With the wide array of ballast water treatment technologies and solutions on the market, not only should vessel owners assess a manufacturer’s ability to achieve United States Coast Guard (USCG) Type Approval, they must also carefully consider operational expenditure (OPEX).
Here are six questions and answers that should help as you continue to evaluate various ballast water treatment system suppliers.
1. How prominently should OPEX figure into the buying decision vs. capital expenditures (CAPEX)?
- The answer depends on the expected operational life of the vessel. Annual operational expenses can range from 3% to more than 15% of the capital cost of the treatment equipment. A significant portion of these expenditures only occur in later years when replacement and maintenance of the equipment become necessary, so owners deciding to keep a vessel for more than 3 – 5 years should consider OPEX as an important factor.
2. What important advantages do various technologies provide that minimize OPEX?
- All technologies have operational benefits that can minimize OPEX. For instance, Electrochlorination systems can be very efficient at delivering the necessary dose when ballasting seawater, and a few are designed to reduce electrode scaling by using triple tube electrode (TTE) technology to lengthen the time between cleaning. Alternatively, UV systems are not affected by salinity or temperature, which allows for consistent and reliable performance in all ports. Furthermore, the Trojan Marinex BWT system is equipped with TrojanUV Solo Lamp™ Technology. Typical medium-pressure lamps have a life expectancy of 4,000 hours. The Solo Lamp, however, has a life expectancy of beyond 10,000 hours of ballast water treatment operation, which is equivalent to 10+ years.
3. Compliance is the driving force for installing a ballast water treatment system. Are there specific compliance costs that shipowners should be aware of?
- Compliance costs may include regular calibration of equipment sensors and recurring sampling of the ballast water discharge to evaluate the levels of active substances and disinfection by-products. The USEPA’s 2013 Vessel General Permit (VGP) specifies a monitoring schedule for residual biocides sampling of two to four times per year, tested independently, submitted as reported and not averaged, and annual calibration of monitoring equipment. This dual-compliance requirement for all active substance systems (biological and residual biocide monitoring) increases the cost of compliance over physical treatment methods (e.g., UV) and is an additional consideration when evaluating technologies.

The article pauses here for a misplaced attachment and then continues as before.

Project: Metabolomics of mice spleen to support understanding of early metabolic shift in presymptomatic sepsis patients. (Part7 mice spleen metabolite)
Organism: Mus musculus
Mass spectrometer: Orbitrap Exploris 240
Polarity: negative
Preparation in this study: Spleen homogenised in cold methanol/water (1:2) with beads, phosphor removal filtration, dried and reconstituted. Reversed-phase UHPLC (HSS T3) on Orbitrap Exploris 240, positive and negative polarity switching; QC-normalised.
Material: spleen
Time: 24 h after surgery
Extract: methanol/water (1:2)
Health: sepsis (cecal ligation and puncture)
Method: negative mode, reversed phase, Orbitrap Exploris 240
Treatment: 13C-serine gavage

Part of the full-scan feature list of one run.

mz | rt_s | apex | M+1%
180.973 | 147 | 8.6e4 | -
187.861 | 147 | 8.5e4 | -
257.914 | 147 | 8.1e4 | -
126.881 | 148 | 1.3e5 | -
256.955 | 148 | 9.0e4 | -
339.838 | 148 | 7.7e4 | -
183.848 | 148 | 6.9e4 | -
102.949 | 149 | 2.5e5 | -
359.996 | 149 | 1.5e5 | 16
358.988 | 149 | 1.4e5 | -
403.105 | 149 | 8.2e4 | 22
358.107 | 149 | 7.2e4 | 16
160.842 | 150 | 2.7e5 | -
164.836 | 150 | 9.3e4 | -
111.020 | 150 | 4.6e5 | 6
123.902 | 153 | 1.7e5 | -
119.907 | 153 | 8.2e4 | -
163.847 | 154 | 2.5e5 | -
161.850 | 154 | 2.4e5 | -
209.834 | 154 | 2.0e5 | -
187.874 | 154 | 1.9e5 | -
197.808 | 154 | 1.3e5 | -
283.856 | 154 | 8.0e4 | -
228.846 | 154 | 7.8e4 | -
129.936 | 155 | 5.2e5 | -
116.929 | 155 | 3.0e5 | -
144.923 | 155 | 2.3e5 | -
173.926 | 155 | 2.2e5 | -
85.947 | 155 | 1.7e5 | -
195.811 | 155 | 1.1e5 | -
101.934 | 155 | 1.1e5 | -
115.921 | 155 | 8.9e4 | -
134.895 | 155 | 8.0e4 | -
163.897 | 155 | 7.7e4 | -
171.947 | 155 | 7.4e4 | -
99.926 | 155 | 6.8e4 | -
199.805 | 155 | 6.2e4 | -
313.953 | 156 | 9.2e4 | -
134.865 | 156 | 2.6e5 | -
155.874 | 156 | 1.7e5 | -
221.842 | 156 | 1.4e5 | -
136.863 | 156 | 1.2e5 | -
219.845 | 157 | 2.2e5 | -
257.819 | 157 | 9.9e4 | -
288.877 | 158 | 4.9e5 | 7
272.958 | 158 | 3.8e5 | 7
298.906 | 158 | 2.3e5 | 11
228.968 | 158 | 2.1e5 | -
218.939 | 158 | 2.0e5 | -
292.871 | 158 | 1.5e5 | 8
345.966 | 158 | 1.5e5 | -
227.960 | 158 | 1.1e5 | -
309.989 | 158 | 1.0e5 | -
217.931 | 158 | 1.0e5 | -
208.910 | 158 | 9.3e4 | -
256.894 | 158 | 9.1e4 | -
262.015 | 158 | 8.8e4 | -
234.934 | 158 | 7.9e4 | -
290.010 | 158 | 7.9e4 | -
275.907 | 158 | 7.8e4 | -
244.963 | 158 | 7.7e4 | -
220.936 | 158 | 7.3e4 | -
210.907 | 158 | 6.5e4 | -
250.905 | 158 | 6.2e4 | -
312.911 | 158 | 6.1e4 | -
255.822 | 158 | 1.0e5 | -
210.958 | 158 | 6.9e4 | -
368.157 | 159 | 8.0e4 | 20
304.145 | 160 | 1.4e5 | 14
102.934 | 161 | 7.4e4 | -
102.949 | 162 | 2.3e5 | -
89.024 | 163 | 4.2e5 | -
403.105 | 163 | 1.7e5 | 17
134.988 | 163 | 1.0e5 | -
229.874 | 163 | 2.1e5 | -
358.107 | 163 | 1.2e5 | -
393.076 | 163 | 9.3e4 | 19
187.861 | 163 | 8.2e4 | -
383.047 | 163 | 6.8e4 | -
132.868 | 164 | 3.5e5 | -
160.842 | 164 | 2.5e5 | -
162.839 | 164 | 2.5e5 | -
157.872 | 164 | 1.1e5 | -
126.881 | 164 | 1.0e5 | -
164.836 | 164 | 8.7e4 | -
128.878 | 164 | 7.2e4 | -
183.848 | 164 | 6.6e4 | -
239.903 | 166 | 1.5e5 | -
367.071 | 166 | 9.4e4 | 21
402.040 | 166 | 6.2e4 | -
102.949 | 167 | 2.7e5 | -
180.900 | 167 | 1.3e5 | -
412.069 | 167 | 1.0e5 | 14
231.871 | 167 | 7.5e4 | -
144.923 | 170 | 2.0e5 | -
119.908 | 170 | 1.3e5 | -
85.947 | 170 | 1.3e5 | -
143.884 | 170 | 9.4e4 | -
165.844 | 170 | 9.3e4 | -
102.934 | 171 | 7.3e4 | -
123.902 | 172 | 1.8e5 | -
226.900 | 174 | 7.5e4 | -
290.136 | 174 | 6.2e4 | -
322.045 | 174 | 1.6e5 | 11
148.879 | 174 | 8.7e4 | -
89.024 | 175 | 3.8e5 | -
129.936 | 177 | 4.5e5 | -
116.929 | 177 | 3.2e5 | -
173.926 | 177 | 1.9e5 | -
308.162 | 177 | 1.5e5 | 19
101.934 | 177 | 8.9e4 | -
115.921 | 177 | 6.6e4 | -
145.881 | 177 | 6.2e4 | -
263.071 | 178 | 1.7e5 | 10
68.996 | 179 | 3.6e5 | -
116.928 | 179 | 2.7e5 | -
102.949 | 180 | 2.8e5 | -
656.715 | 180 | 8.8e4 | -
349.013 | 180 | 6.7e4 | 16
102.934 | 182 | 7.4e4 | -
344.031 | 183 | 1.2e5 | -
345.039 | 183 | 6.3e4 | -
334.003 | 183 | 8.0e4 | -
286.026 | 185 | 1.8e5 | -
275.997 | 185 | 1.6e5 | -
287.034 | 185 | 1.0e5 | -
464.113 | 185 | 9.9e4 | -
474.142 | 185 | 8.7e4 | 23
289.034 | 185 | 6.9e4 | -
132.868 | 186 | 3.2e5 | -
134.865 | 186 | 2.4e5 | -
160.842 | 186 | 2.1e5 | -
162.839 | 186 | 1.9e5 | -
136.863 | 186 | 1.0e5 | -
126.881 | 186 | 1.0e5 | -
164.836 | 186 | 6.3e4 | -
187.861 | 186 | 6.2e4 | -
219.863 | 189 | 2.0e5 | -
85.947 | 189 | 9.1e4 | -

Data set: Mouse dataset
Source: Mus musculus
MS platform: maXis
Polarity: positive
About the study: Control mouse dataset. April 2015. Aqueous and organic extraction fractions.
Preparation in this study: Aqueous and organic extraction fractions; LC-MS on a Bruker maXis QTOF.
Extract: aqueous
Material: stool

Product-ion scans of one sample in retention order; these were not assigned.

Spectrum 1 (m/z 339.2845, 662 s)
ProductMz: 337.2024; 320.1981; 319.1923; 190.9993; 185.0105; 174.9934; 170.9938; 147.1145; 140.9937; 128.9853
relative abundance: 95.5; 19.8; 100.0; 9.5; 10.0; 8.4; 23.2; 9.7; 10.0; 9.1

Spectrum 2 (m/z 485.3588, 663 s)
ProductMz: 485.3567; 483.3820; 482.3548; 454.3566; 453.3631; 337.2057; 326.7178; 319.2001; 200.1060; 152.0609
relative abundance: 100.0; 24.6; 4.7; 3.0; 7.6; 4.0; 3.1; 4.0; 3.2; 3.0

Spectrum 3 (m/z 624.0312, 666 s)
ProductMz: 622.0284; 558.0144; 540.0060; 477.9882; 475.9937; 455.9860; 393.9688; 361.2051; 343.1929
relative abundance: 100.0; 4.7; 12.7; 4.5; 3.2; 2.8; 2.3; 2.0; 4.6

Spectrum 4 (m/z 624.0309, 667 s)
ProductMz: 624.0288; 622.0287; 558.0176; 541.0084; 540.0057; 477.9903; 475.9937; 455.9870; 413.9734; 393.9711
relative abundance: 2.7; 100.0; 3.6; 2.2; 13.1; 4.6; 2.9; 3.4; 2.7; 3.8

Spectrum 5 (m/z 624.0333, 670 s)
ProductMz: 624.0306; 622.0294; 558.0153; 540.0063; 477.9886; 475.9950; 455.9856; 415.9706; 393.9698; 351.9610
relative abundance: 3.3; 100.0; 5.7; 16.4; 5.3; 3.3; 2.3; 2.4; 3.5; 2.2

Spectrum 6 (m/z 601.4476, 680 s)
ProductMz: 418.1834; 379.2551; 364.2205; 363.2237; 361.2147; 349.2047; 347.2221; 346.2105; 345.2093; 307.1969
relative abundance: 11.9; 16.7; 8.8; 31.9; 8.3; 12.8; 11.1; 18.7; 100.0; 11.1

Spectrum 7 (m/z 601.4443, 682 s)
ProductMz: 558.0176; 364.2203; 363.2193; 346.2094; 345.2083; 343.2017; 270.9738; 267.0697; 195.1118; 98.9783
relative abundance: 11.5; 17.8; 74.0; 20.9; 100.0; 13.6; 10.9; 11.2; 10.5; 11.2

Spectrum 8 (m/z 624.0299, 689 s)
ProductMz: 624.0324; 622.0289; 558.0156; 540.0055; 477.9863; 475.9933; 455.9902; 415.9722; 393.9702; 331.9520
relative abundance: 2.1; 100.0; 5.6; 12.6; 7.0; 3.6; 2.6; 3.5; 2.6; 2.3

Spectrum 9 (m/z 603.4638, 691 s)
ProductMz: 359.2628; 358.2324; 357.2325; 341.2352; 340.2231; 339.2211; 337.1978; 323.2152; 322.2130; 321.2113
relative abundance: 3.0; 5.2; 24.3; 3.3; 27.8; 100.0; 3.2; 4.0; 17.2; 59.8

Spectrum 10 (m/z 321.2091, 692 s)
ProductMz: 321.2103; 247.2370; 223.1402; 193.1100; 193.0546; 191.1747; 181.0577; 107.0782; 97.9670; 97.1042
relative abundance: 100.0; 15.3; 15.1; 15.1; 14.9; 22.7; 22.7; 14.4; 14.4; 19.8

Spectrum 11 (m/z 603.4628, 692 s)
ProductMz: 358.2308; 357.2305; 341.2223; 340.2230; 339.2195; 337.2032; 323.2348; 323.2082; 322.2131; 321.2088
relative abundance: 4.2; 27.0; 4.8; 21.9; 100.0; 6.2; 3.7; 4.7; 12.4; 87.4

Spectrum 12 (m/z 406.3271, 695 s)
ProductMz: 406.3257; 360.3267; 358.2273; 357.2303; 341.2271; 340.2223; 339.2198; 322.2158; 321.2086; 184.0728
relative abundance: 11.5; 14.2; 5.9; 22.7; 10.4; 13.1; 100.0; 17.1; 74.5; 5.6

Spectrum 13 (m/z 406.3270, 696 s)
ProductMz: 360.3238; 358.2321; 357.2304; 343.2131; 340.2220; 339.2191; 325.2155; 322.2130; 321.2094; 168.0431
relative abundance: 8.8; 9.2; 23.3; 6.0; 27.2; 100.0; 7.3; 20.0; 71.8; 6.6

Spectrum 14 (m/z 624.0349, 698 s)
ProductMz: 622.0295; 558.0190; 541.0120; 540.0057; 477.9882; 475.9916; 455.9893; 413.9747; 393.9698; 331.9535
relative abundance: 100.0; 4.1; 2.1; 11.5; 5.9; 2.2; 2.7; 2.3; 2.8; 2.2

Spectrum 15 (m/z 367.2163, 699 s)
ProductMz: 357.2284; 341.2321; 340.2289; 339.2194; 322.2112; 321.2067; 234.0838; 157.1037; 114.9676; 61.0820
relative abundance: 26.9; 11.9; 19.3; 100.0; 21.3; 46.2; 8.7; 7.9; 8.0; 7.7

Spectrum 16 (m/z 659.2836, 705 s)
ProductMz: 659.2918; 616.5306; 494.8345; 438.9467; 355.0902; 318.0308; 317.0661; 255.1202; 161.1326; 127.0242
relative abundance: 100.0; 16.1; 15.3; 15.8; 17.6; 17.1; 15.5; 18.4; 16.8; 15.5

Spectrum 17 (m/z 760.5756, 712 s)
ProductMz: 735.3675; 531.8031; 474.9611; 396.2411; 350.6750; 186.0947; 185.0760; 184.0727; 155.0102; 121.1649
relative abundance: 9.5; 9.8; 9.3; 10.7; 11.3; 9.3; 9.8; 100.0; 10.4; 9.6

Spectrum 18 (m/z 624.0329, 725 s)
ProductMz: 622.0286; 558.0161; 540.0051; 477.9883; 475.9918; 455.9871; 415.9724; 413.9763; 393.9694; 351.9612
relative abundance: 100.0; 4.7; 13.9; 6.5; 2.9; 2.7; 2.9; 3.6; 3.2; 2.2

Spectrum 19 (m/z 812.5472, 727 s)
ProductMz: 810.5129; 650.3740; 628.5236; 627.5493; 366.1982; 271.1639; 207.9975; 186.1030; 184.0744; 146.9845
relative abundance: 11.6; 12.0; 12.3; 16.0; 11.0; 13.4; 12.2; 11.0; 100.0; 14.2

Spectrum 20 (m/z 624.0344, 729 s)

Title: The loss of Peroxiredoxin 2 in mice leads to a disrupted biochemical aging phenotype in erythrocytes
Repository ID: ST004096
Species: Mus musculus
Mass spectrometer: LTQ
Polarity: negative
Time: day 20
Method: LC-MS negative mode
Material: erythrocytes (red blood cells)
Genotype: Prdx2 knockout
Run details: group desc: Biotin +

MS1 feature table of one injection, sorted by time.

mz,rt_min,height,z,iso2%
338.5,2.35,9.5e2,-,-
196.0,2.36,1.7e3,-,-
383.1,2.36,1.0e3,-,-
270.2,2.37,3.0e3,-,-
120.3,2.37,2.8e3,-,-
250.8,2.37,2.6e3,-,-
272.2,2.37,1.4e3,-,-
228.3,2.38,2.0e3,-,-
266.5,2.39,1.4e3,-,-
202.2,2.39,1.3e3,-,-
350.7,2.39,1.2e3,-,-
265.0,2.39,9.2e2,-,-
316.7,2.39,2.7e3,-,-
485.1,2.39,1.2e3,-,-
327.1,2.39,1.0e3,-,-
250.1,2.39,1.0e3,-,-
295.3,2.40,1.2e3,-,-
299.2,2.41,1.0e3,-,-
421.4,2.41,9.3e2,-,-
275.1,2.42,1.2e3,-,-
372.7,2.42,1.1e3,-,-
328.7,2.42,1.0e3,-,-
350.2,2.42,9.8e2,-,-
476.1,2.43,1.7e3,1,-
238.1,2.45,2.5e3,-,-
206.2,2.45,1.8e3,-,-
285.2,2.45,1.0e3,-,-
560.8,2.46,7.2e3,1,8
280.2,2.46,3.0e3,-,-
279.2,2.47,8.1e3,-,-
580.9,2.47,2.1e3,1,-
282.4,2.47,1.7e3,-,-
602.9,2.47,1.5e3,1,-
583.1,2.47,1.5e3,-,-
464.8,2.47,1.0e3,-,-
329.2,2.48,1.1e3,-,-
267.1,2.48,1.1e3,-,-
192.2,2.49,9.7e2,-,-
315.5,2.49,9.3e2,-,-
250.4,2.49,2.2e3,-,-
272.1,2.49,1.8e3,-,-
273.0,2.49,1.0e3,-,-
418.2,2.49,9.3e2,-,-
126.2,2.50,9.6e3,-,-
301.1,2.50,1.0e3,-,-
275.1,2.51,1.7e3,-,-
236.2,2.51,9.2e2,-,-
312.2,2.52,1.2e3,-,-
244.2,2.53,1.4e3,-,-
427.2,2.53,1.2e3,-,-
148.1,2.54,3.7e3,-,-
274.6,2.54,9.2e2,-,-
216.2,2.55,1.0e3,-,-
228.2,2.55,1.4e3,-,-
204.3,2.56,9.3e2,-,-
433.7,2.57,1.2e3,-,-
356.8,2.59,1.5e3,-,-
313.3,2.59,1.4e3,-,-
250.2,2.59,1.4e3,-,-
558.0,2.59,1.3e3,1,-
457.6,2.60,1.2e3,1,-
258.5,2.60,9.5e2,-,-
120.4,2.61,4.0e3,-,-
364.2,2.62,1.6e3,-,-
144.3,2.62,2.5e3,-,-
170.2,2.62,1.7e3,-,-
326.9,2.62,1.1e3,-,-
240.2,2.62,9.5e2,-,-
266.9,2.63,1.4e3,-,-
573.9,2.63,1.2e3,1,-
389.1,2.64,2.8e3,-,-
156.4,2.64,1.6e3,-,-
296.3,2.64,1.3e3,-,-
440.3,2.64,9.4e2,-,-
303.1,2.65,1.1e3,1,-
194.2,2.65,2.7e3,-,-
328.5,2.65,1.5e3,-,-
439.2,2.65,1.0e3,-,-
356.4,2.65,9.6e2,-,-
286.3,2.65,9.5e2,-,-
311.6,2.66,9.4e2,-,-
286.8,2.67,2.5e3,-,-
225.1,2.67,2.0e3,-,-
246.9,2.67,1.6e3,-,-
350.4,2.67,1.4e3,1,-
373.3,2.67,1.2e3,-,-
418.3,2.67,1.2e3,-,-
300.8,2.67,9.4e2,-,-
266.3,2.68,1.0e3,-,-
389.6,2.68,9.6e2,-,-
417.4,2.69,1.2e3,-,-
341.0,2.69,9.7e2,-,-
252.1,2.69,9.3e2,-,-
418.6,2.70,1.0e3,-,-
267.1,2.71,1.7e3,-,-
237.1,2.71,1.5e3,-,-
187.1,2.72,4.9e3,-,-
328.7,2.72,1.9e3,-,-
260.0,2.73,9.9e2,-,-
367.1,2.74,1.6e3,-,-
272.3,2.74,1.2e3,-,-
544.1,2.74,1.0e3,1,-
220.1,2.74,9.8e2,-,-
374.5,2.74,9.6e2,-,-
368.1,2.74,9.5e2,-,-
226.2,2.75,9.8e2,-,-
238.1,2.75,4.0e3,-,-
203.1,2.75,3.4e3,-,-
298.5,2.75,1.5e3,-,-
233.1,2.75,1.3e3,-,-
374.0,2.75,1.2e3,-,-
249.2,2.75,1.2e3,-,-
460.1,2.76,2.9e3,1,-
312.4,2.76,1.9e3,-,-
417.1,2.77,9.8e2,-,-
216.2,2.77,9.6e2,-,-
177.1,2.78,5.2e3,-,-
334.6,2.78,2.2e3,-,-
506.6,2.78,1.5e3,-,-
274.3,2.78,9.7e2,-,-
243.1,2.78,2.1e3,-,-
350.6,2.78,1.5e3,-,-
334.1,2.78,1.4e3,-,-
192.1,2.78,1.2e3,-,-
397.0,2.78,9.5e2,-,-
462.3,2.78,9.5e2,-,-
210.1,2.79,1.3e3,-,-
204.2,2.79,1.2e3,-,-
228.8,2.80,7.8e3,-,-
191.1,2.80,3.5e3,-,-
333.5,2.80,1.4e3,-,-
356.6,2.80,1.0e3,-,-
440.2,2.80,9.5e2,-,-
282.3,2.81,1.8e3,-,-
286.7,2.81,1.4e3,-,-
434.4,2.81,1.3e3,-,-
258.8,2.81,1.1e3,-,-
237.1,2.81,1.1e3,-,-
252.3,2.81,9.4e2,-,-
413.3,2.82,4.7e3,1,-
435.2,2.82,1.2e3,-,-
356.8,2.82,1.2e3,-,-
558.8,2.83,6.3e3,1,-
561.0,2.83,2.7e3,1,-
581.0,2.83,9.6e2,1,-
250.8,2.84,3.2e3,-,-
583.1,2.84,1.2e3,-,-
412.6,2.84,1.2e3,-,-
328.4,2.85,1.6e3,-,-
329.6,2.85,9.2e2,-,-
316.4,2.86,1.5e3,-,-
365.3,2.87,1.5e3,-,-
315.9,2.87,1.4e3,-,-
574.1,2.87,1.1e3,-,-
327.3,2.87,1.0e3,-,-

4. Planned replacement of consumables or equipment is an important consideration when evaluating OPEX. How should a shipowner seek confidence that these expenses are accurate and representative?
- Technology is best proven in the field, but the reality is that few ballast water treatment systems are currently in operation, and disclosure of any operational information has been limited. In light of this, relevant data should be provided by the manufacturer that demonstrates the system’s expected performance based on years of testing, experience during the Type Approval process, and track record in other applications. Life cycle testing of critical components is becoming standard practice in the marine industry, and many manufacturers may be able to share the degree of which they stress-tested their technology to support the proposed replacement schedule.
5. Unplanned maintenance can greatly impact OPEX. What are some risk areas that shipowners should be aware of?
- Anticipating problems requires a degree of familiarity with the equipment and knowledge of what can go wrong. All systems attempt to remain clean during operation, but over time, scaling, biofouling, and sediments can accumulate on critical components and inversely affect performance or prevent treatment. Similarly, high concentrations of active substances can, over time, cause premature seal failure or adversely affect ballast tank coatings and ballast piping systems. A regular inspection program is necessary to identify early warning signs and resolve issues.
6. Periodic cleaning may be important to maintain the performance of a ballast water treatment system. What environmental conditions will impact the frequency of cleaning?
- Similar to other marine equipment, periodic cleaning of the equipment may be necessary to maintain performance over the life of the system. Since ballasting rarely takes place in clear marine waters, systems will treat water with sediments, contaminates, and high organic loading that may exceed the capacity of the system. The combination of heavy sediment and biological material loading has been known to affect filters and disinfection equipment uptime, and should be considered when ballasting to signal potential problems.
Hopefully this Q & A was helpful. If you have any additional questions about OPEX, please do not hesitate to contact us.